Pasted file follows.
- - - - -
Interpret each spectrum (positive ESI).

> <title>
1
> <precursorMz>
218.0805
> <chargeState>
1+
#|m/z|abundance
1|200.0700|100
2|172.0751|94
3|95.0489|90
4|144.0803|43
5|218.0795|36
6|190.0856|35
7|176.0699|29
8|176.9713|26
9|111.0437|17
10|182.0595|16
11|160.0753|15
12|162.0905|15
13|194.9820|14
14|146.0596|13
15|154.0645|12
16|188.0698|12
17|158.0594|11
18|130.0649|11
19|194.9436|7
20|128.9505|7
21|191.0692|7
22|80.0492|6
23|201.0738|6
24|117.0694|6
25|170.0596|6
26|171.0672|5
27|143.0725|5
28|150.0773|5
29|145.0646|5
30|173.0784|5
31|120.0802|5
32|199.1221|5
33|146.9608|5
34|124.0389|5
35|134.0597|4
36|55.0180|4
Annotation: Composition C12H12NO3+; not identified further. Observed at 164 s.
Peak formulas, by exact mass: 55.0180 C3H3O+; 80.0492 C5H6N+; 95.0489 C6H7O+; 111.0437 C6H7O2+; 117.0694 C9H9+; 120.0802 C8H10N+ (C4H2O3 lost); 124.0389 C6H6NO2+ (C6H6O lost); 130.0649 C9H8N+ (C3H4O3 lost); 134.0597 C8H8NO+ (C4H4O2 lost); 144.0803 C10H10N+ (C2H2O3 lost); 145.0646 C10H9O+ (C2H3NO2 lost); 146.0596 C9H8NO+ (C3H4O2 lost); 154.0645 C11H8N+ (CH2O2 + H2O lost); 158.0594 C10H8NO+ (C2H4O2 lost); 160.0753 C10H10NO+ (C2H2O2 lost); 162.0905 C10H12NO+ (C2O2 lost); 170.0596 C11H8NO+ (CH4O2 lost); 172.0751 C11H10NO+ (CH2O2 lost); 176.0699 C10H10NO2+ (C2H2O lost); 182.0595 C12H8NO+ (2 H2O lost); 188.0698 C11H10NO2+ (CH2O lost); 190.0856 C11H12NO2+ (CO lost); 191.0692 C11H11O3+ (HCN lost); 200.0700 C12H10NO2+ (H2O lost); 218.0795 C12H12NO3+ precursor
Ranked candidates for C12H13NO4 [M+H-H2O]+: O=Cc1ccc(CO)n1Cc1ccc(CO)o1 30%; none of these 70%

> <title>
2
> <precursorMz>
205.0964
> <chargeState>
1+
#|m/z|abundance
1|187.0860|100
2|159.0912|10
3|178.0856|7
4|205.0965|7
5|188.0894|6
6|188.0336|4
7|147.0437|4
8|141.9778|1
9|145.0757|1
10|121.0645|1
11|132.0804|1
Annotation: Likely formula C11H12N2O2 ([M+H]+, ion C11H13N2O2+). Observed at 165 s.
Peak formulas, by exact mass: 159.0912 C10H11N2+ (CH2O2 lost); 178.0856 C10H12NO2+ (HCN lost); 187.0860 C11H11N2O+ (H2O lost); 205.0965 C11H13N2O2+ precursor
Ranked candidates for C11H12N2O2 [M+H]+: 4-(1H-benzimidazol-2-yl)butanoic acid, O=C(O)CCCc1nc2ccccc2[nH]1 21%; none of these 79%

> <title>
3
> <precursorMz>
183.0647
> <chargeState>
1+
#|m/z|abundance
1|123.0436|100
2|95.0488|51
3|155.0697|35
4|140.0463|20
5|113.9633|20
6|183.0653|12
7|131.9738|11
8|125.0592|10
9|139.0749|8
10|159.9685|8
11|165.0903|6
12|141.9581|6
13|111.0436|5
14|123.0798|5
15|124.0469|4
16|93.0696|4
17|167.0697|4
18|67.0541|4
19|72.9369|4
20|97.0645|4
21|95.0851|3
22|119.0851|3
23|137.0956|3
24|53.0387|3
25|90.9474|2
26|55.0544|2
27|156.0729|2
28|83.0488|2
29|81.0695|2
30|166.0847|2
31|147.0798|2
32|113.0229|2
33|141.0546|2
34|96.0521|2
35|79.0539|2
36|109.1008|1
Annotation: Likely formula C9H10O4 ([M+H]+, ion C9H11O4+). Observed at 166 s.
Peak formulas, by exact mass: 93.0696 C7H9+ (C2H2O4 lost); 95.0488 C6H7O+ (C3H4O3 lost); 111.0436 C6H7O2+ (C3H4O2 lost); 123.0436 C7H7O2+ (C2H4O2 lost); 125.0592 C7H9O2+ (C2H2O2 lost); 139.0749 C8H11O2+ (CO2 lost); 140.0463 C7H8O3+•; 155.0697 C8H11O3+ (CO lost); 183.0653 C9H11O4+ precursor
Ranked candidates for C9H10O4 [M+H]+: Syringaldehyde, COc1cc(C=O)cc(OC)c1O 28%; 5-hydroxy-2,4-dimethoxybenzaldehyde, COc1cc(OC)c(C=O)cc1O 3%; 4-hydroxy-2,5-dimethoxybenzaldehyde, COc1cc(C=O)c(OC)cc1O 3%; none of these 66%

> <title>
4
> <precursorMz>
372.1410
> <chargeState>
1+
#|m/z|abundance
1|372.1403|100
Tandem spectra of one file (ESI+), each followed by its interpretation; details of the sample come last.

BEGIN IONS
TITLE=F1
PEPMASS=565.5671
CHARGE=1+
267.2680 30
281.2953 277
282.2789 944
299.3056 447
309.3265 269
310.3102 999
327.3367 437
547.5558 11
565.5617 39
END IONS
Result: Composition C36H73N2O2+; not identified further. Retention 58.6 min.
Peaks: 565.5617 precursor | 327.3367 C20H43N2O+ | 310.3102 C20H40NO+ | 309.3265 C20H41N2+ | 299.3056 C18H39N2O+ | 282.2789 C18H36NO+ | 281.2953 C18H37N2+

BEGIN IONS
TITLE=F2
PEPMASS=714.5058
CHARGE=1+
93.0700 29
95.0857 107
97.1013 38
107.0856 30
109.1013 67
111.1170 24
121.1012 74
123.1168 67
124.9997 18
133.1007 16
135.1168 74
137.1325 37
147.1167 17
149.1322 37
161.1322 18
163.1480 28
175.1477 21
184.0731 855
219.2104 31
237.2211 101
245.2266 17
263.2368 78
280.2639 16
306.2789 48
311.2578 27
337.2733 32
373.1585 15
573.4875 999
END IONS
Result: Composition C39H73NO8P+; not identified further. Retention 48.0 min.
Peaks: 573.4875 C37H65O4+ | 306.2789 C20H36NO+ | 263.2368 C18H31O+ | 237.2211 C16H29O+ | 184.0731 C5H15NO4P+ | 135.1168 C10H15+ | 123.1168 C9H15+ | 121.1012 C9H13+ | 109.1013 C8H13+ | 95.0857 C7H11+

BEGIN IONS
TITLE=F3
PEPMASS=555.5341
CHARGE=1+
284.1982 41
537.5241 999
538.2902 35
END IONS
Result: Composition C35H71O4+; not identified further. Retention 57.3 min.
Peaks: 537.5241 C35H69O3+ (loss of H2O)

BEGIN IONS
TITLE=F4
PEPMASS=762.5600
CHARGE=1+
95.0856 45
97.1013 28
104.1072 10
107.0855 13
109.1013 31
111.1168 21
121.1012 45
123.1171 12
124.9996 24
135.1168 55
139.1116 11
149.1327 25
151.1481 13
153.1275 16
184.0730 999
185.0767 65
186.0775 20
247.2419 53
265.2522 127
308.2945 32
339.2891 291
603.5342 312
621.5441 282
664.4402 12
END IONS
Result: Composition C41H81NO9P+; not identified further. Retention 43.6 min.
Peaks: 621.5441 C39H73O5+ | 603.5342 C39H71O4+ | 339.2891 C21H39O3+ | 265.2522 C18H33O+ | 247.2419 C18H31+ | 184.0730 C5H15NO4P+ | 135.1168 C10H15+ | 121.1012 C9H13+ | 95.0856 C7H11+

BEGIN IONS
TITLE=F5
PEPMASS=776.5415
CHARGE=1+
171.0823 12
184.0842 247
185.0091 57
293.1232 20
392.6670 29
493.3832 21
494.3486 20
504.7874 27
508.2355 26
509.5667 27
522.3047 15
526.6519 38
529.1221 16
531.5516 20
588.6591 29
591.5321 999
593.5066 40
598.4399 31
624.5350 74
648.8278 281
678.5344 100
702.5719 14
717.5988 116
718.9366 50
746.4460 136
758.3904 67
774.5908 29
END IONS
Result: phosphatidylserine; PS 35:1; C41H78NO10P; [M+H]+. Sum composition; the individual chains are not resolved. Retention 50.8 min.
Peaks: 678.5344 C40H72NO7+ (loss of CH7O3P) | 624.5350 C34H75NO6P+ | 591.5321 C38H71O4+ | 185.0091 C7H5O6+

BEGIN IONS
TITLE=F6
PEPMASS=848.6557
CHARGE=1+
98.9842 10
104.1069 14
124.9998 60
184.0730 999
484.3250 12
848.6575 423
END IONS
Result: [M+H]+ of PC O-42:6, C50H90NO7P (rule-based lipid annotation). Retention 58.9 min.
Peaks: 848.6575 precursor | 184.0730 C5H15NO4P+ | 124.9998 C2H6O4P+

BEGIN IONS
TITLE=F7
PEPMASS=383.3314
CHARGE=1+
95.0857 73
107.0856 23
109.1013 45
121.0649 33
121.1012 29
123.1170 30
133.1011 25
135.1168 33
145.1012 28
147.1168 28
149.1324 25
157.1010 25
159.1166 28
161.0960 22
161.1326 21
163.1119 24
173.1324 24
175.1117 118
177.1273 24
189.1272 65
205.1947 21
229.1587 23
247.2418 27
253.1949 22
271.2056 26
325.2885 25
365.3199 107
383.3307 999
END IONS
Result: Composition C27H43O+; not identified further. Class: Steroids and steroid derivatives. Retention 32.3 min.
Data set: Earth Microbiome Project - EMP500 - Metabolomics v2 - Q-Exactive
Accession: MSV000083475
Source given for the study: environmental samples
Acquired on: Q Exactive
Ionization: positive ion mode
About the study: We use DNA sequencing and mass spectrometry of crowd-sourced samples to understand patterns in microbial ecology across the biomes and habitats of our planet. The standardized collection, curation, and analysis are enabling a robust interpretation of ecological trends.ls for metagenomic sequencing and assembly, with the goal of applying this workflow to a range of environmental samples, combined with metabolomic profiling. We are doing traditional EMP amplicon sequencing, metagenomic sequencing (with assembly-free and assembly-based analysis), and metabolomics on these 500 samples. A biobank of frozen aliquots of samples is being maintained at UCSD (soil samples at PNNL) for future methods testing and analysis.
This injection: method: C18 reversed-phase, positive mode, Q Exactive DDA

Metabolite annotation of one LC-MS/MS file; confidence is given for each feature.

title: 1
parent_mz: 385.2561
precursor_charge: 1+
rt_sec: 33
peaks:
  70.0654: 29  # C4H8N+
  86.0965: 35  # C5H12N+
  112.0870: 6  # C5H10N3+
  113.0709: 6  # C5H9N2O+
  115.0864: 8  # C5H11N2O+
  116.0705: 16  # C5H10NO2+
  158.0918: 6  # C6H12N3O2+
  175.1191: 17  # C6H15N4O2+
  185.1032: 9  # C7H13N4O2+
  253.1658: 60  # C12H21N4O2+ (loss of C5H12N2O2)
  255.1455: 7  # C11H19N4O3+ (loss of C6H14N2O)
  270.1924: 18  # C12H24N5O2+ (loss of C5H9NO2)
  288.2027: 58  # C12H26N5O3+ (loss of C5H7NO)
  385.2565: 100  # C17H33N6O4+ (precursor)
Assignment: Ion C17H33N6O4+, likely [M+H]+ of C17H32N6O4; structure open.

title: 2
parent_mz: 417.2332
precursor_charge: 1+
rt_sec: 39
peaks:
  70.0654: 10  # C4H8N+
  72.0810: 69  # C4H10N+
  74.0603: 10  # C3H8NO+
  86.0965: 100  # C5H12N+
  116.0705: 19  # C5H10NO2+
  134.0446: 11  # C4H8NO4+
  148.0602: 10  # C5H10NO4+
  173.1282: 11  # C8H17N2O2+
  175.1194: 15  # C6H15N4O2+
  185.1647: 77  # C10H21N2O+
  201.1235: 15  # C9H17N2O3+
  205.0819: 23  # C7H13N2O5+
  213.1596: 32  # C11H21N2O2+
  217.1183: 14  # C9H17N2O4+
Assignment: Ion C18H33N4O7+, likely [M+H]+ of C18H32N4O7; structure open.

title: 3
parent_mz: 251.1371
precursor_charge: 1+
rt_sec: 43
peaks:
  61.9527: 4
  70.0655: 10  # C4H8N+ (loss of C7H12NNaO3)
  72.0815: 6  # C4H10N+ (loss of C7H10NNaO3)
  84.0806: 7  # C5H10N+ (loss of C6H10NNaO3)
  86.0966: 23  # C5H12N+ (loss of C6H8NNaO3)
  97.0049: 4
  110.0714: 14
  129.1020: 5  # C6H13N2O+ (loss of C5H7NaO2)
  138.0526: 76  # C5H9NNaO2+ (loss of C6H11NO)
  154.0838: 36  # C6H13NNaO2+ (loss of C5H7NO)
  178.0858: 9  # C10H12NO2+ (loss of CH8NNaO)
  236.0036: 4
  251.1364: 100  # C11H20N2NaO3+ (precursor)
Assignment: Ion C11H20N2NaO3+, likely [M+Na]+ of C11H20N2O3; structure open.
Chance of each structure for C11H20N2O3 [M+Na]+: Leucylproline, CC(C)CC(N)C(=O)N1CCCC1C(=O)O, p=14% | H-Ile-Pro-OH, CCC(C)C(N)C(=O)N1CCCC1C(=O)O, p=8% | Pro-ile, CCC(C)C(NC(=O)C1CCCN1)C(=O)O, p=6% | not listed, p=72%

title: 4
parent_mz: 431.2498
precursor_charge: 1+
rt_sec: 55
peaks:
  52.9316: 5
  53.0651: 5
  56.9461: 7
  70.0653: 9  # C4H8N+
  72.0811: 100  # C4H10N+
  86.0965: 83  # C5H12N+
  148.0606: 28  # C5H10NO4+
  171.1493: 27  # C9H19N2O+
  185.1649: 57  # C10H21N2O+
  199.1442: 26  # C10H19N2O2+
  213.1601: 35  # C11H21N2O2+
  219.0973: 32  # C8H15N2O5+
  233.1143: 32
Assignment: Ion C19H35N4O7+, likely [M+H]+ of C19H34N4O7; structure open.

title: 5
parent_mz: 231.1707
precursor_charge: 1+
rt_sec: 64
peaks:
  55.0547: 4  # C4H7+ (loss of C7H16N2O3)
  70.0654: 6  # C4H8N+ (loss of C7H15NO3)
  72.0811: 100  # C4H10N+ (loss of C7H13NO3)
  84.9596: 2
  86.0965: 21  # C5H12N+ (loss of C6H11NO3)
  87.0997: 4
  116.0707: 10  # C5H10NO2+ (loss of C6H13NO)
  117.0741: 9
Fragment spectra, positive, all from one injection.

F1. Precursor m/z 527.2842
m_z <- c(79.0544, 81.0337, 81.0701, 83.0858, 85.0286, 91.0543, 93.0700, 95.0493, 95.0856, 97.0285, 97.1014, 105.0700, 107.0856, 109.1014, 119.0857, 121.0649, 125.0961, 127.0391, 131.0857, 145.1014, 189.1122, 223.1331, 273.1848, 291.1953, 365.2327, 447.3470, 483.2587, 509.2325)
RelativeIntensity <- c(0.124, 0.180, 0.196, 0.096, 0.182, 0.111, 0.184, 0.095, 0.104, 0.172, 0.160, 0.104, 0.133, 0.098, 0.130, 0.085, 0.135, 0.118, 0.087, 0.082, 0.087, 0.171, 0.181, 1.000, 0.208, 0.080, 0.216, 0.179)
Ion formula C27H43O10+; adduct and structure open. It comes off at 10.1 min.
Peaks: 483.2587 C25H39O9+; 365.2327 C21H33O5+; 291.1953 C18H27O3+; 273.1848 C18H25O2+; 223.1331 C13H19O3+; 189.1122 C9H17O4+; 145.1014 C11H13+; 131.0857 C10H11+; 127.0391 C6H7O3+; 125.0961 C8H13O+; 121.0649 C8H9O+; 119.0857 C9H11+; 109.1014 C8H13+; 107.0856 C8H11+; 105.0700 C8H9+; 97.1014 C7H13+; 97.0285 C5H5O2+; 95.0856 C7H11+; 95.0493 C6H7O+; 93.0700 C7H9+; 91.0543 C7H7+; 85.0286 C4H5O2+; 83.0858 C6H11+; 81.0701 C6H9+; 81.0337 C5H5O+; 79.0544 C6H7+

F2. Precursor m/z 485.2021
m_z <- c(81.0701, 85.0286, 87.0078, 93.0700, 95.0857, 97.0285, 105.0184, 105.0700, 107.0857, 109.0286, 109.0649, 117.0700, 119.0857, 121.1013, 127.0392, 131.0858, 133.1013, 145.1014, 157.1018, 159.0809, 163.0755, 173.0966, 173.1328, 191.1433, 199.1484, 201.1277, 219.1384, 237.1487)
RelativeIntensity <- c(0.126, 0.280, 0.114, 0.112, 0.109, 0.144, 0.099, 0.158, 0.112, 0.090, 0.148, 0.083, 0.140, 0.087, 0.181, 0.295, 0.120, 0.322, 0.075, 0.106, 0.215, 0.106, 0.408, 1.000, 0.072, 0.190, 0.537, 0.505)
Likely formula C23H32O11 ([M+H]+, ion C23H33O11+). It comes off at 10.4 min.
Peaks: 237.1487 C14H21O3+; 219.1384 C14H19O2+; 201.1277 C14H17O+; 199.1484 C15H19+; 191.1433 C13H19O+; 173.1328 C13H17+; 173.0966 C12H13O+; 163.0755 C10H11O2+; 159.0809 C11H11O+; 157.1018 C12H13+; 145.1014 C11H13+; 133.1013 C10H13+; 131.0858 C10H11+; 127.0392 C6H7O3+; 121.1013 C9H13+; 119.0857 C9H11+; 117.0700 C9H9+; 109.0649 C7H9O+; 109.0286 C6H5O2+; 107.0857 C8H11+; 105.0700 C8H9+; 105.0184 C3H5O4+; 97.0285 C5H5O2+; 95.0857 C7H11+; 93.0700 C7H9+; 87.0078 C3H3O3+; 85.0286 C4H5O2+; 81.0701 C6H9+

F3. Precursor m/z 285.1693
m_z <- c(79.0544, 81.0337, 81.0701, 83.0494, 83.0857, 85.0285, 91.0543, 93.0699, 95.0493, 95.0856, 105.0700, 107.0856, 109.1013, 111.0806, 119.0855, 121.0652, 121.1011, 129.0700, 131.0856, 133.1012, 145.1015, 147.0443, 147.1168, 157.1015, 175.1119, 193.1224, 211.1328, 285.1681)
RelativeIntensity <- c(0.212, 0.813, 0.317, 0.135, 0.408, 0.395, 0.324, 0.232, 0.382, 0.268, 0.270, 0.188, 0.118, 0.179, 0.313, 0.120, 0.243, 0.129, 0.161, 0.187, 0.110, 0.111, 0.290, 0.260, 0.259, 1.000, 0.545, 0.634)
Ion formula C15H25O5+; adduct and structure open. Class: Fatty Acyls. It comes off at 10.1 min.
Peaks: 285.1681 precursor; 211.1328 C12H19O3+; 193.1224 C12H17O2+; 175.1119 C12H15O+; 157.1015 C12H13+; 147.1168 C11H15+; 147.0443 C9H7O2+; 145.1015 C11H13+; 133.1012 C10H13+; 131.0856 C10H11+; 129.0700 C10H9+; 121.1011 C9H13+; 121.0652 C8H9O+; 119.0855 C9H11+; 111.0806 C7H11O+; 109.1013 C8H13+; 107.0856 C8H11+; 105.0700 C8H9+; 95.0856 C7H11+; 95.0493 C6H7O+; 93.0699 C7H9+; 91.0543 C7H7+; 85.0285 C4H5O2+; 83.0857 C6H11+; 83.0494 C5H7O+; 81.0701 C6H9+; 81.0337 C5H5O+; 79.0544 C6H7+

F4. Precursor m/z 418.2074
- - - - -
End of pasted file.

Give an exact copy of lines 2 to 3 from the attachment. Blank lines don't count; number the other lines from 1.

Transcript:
> <title>
1